210 children received stable housing based on services received from the Emergency Family Shelter, Outreach to Homeless Families, Housing Stability Case Management, and Homeless Prevention Program.

Charting impact

SOURCE: Self-reported by organization

Five powerful questions that require reflection about what really matters - results.

What is the organization aiming to accomplish?

Emergency Shelter Goals for FY19 28 Families experiencing homelessness receive shelter and services to access permanent housing within 60-90 days 64 Children Served 43 Adults Served 86% of families moving to permanent housing Homeless Prevention Program 46 Families have episode of potential homelessness resolved and achieve self-sufficiency 96 Children Served 59 Adults Served 94% of families maintaining permanent housing at program completion Outreach Case management for Homeless Families 34 families experiencing homelessness receive assistance to access shelter or permanent housing. 71 Children Served 47 Adults Served 89 % of families accessing either shelter or permanent housing within 1-2 months

Friends Association is deeply engaged in social service provision in Chester County helping to establish and run the County's 10 year plan to prevent and end homelessness: Decade to Doorways. All programs undergo a weekly review. All client information is added to and maintained in a county wide service provision database called CCCIMS; this allows us to track a families progress in receiving and accessing services as well as monitoring their use of programs and services county-wide. Emergency Family Shelter and Outreach to Homeless Families Programs work closely with the County's single point of entry to the homeless social services ConnectPoints. Homeless Prevention Program also takes referrals through ConnectPoints and from other agencies or self referral. Housing Services Staff work diligently to develop relationships with area landlords to help create a network of landlords willing to work with families living in poverty. Collaboration and Coordination with other social service entities is imperative and we work daily to keep connected with our colleagues in other services to ensure that families in our programs are able to seamlessly access all community benefits.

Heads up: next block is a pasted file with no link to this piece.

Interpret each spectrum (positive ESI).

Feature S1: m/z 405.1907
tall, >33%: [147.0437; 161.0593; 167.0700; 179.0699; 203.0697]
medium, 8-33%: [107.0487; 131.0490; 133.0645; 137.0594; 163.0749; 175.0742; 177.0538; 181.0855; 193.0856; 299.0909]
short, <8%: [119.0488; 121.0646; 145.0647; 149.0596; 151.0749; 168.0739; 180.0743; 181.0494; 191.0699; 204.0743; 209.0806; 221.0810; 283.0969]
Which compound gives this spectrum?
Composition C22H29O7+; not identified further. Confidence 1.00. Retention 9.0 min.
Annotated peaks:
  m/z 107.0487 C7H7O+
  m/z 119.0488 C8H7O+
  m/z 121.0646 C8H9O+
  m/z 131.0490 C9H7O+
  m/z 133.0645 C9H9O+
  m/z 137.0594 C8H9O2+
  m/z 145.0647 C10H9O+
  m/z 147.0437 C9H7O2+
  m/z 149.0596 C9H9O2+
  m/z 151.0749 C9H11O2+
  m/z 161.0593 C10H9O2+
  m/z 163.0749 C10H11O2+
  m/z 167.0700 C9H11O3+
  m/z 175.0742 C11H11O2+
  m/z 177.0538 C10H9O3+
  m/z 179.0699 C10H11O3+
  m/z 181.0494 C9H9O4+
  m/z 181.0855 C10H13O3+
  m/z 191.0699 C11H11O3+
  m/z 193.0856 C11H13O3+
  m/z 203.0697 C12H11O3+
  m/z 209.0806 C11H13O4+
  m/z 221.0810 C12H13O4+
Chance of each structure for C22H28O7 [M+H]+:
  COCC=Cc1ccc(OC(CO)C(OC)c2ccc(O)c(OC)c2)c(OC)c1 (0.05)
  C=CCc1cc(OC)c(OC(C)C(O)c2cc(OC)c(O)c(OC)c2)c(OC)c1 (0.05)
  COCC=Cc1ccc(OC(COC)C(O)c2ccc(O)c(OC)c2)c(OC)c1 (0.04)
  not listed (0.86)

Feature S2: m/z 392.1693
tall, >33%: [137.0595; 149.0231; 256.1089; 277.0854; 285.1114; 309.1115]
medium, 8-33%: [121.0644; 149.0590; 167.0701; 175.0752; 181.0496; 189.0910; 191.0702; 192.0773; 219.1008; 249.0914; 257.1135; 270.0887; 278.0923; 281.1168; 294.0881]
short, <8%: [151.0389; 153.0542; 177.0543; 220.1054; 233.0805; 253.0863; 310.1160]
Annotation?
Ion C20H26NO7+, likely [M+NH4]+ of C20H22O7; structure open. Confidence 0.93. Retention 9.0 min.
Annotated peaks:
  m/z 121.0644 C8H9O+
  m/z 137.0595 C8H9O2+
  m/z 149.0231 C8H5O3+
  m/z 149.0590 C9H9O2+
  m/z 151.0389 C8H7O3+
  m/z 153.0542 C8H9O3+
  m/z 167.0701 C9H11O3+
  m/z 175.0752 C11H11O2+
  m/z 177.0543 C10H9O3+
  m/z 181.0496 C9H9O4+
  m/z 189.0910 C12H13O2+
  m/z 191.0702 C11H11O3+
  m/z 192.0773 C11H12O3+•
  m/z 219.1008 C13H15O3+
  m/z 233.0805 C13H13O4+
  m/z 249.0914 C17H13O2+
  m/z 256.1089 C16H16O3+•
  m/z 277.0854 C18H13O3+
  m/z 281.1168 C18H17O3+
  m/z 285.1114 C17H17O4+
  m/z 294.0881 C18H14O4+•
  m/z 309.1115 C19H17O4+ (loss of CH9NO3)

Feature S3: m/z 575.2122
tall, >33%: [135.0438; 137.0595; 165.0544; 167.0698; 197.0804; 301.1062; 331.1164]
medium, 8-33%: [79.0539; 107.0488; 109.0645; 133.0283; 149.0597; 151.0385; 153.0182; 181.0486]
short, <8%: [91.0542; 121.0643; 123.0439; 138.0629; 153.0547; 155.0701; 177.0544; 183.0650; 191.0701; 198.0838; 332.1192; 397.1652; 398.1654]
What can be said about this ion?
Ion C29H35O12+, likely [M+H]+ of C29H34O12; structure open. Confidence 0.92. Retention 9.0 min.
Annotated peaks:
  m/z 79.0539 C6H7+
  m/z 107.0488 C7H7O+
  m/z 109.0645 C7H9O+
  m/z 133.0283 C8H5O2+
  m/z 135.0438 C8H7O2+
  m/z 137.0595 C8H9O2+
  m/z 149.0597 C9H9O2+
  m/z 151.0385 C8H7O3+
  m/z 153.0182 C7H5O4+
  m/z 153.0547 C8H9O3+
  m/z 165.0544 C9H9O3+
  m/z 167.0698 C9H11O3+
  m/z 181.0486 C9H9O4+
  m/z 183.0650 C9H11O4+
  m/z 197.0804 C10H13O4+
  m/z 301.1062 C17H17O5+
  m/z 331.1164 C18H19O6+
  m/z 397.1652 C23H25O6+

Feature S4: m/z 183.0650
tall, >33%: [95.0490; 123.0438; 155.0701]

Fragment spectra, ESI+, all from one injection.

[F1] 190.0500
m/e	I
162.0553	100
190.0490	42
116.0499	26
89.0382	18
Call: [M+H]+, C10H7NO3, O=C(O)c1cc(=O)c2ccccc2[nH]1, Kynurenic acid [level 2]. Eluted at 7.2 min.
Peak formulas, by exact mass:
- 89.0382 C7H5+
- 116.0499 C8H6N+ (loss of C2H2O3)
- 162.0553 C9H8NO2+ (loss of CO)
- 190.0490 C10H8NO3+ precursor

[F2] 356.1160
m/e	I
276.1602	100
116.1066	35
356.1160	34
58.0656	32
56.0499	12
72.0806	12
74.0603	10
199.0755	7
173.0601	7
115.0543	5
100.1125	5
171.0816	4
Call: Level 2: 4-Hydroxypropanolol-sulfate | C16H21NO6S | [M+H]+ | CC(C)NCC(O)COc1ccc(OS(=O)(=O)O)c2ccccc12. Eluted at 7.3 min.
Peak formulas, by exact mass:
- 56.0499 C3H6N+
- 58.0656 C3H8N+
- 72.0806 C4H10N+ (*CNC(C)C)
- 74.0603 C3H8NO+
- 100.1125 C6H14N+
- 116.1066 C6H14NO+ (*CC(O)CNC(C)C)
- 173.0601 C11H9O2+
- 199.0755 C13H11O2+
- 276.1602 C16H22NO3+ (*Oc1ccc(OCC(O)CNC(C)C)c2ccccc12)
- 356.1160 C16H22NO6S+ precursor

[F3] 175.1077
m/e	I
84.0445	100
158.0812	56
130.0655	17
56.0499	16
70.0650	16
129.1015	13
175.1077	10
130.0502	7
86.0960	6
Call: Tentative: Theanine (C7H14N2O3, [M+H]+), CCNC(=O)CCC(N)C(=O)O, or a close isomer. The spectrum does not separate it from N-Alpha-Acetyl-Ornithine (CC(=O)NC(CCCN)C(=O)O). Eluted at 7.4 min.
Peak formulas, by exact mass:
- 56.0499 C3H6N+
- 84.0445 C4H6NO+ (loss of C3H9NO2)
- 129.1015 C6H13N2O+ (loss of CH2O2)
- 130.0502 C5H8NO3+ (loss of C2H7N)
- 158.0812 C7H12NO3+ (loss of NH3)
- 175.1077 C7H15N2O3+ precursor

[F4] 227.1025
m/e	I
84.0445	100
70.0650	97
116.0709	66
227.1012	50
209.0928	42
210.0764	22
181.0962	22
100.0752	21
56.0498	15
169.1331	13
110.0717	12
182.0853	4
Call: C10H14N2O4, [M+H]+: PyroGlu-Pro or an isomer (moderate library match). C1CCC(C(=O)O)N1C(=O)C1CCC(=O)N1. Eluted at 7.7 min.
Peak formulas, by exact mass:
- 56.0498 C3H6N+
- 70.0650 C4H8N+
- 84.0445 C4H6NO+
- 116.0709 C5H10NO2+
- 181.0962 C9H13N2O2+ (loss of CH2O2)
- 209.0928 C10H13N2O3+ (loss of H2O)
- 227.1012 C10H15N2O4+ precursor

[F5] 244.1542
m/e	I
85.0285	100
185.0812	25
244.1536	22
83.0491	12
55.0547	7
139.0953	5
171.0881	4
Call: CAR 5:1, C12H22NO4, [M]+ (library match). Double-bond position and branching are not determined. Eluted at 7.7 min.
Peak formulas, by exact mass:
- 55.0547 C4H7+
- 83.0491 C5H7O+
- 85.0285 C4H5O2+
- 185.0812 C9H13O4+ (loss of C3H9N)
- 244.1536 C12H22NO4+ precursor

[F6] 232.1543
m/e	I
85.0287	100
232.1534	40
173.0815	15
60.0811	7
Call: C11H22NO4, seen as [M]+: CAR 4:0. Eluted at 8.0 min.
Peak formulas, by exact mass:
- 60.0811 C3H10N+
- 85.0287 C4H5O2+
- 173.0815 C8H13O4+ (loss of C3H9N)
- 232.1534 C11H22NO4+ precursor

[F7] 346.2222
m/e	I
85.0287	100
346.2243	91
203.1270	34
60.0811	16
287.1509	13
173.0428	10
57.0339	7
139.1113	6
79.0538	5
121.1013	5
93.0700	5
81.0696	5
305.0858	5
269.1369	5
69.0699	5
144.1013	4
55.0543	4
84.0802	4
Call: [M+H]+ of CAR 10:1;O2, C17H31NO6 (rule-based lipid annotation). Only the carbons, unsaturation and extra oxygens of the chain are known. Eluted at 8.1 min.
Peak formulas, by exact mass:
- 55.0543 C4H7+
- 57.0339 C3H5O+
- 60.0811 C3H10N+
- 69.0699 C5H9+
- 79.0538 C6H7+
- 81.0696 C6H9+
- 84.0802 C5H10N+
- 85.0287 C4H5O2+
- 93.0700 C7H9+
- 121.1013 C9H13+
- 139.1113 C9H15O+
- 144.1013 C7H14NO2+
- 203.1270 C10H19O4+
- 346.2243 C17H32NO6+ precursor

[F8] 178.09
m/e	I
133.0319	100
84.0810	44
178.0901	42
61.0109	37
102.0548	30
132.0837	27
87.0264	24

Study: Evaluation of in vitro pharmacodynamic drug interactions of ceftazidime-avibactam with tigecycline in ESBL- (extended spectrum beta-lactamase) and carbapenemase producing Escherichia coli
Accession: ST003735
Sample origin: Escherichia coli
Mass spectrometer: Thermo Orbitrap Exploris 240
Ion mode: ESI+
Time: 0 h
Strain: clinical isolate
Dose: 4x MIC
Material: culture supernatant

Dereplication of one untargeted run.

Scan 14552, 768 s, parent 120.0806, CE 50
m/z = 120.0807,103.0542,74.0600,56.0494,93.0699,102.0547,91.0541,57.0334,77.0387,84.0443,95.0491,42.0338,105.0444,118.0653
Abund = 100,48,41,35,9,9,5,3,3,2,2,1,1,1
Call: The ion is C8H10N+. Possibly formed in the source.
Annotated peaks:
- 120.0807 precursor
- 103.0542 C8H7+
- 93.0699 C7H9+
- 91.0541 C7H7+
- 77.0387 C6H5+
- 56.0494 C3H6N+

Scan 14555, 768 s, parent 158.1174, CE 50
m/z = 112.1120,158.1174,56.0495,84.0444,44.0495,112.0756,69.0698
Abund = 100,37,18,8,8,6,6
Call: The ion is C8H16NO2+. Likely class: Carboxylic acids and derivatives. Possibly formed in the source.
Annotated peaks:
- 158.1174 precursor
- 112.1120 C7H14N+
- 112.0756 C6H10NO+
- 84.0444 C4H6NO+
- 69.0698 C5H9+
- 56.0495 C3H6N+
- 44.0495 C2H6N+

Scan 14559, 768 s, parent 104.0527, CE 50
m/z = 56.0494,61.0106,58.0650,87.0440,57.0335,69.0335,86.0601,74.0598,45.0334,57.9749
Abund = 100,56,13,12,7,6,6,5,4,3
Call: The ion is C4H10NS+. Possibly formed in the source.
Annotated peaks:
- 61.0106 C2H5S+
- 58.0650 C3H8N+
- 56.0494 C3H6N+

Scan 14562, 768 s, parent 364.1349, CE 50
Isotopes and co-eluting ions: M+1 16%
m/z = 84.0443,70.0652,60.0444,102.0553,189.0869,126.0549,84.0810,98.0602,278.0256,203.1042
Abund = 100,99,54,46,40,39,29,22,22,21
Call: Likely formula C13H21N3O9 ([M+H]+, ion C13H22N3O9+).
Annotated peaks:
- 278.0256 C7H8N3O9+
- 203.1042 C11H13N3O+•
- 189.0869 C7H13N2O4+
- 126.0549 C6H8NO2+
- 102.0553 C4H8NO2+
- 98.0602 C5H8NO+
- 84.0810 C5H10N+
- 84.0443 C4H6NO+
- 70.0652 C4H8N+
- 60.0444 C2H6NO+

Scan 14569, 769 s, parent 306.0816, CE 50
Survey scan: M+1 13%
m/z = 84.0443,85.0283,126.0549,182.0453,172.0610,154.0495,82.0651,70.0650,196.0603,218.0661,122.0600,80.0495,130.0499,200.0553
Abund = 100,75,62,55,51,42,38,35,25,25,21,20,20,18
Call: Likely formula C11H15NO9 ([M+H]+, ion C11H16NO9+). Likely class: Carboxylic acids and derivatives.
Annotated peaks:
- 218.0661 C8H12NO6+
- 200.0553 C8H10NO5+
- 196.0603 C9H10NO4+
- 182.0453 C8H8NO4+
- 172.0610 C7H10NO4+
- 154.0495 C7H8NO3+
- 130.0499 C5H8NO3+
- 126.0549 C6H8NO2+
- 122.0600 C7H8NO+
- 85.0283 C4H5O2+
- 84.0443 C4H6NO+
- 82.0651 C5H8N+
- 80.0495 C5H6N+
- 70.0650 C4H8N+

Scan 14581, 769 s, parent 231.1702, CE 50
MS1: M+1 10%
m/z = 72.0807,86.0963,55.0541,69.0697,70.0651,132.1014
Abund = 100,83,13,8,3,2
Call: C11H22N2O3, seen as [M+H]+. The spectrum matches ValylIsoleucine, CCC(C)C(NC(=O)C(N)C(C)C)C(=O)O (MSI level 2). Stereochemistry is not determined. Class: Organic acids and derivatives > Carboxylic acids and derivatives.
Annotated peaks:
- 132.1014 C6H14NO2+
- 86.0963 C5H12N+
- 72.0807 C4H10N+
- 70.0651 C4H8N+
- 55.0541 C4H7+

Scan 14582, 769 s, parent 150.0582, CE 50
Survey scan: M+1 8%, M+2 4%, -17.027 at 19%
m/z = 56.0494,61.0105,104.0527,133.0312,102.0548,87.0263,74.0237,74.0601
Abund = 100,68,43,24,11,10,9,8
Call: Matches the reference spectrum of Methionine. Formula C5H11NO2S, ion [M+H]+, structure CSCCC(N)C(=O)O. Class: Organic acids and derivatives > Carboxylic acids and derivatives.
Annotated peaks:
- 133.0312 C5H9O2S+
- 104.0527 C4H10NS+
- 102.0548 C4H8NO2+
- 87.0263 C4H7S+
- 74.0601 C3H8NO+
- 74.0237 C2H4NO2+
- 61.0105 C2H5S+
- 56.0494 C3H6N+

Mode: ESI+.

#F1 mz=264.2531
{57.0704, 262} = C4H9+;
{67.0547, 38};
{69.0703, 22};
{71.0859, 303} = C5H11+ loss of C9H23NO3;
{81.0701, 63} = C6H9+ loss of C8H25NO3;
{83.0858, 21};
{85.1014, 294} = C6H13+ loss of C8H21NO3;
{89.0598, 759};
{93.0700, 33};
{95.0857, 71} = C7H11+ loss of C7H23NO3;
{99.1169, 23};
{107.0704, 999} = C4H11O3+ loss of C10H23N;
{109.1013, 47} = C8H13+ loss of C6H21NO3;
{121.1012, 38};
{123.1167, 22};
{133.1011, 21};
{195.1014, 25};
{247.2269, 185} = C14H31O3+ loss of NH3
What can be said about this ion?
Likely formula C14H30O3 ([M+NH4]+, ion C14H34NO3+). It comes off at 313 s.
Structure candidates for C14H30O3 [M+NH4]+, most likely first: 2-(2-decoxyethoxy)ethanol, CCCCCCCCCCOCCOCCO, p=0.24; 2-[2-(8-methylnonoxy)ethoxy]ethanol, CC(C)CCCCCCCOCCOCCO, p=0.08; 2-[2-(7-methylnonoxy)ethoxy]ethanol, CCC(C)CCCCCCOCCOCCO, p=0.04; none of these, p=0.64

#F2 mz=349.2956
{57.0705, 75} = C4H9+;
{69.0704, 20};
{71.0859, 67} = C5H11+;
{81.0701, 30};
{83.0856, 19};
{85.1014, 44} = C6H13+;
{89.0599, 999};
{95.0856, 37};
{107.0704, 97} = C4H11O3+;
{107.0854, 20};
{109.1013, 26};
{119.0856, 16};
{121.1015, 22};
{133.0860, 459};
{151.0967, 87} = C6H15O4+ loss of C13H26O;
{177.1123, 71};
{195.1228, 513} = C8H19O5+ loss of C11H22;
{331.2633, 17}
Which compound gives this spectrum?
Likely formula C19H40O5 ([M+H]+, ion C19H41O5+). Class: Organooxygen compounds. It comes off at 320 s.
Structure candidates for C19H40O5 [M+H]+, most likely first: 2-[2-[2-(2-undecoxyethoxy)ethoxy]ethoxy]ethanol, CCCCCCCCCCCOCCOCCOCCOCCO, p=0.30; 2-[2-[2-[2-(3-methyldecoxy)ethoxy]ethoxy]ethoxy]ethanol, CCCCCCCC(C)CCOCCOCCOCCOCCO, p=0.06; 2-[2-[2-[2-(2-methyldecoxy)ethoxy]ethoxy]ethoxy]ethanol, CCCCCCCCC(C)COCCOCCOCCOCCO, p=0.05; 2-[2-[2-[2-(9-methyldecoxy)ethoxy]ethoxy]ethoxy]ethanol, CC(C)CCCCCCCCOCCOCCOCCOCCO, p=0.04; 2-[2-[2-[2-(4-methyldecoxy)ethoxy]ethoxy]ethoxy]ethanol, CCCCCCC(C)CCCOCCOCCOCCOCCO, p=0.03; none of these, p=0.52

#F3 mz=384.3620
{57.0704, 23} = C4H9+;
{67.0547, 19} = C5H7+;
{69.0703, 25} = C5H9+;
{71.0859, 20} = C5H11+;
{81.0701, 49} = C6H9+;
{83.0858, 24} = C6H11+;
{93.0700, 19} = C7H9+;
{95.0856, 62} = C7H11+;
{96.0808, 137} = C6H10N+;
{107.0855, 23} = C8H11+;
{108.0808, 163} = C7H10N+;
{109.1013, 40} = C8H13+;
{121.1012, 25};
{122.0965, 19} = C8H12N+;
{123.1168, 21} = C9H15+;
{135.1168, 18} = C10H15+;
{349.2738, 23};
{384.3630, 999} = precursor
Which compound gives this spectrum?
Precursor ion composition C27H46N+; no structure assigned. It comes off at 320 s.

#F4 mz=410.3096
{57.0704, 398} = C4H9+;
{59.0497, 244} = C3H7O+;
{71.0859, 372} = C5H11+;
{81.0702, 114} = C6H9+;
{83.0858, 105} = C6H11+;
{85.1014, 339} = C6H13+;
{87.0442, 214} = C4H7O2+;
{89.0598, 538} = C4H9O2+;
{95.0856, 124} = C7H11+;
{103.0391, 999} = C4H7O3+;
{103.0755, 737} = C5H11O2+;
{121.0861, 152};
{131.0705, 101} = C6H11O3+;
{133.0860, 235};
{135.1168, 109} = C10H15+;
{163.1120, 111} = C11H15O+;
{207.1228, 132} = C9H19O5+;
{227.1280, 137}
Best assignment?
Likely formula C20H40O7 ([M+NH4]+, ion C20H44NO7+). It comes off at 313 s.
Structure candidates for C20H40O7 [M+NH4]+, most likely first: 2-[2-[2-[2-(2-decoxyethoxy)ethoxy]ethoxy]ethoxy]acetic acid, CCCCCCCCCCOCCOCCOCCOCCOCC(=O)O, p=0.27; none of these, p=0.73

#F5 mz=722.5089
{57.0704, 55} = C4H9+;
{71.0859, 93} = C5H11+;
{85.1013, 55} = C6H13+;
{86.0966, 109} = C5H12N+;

Our program staff work to identify and meet the unique needs of each client. We have the facility to meet families where they are based on location. We have 2 staff members who are fluent in Spanish and provide needed translation services. As an agency we also have a robust volunteer program which helps to provide transportation and childcare to families so that they can proceed with their goal plans.

Program efficacy is tracked through client tracking and recidivism rates. Upon exiting any of our programs we ensure that clients either have a 1 year written lease or are in a long-term supportive program.<br/><br/>Informal surveys are conducted to track long term success.

We maintain extremely high success rates upon client exit; success rates for all programs is 84%.<br/><br/>We have a committed and growing network of landlords, over 40 at the present time who call us to offer housing and actively refer tenants in need for services thus deepening the relationship.<br/><br/>Chester County is the wealthiest county in Pennsylvania and correspondingly is the most expensive to live in. We have not been able to prevent 100% families from experiencing homelessness and we do not yet have options for truly rapidly re-housing families experiencing homelessness.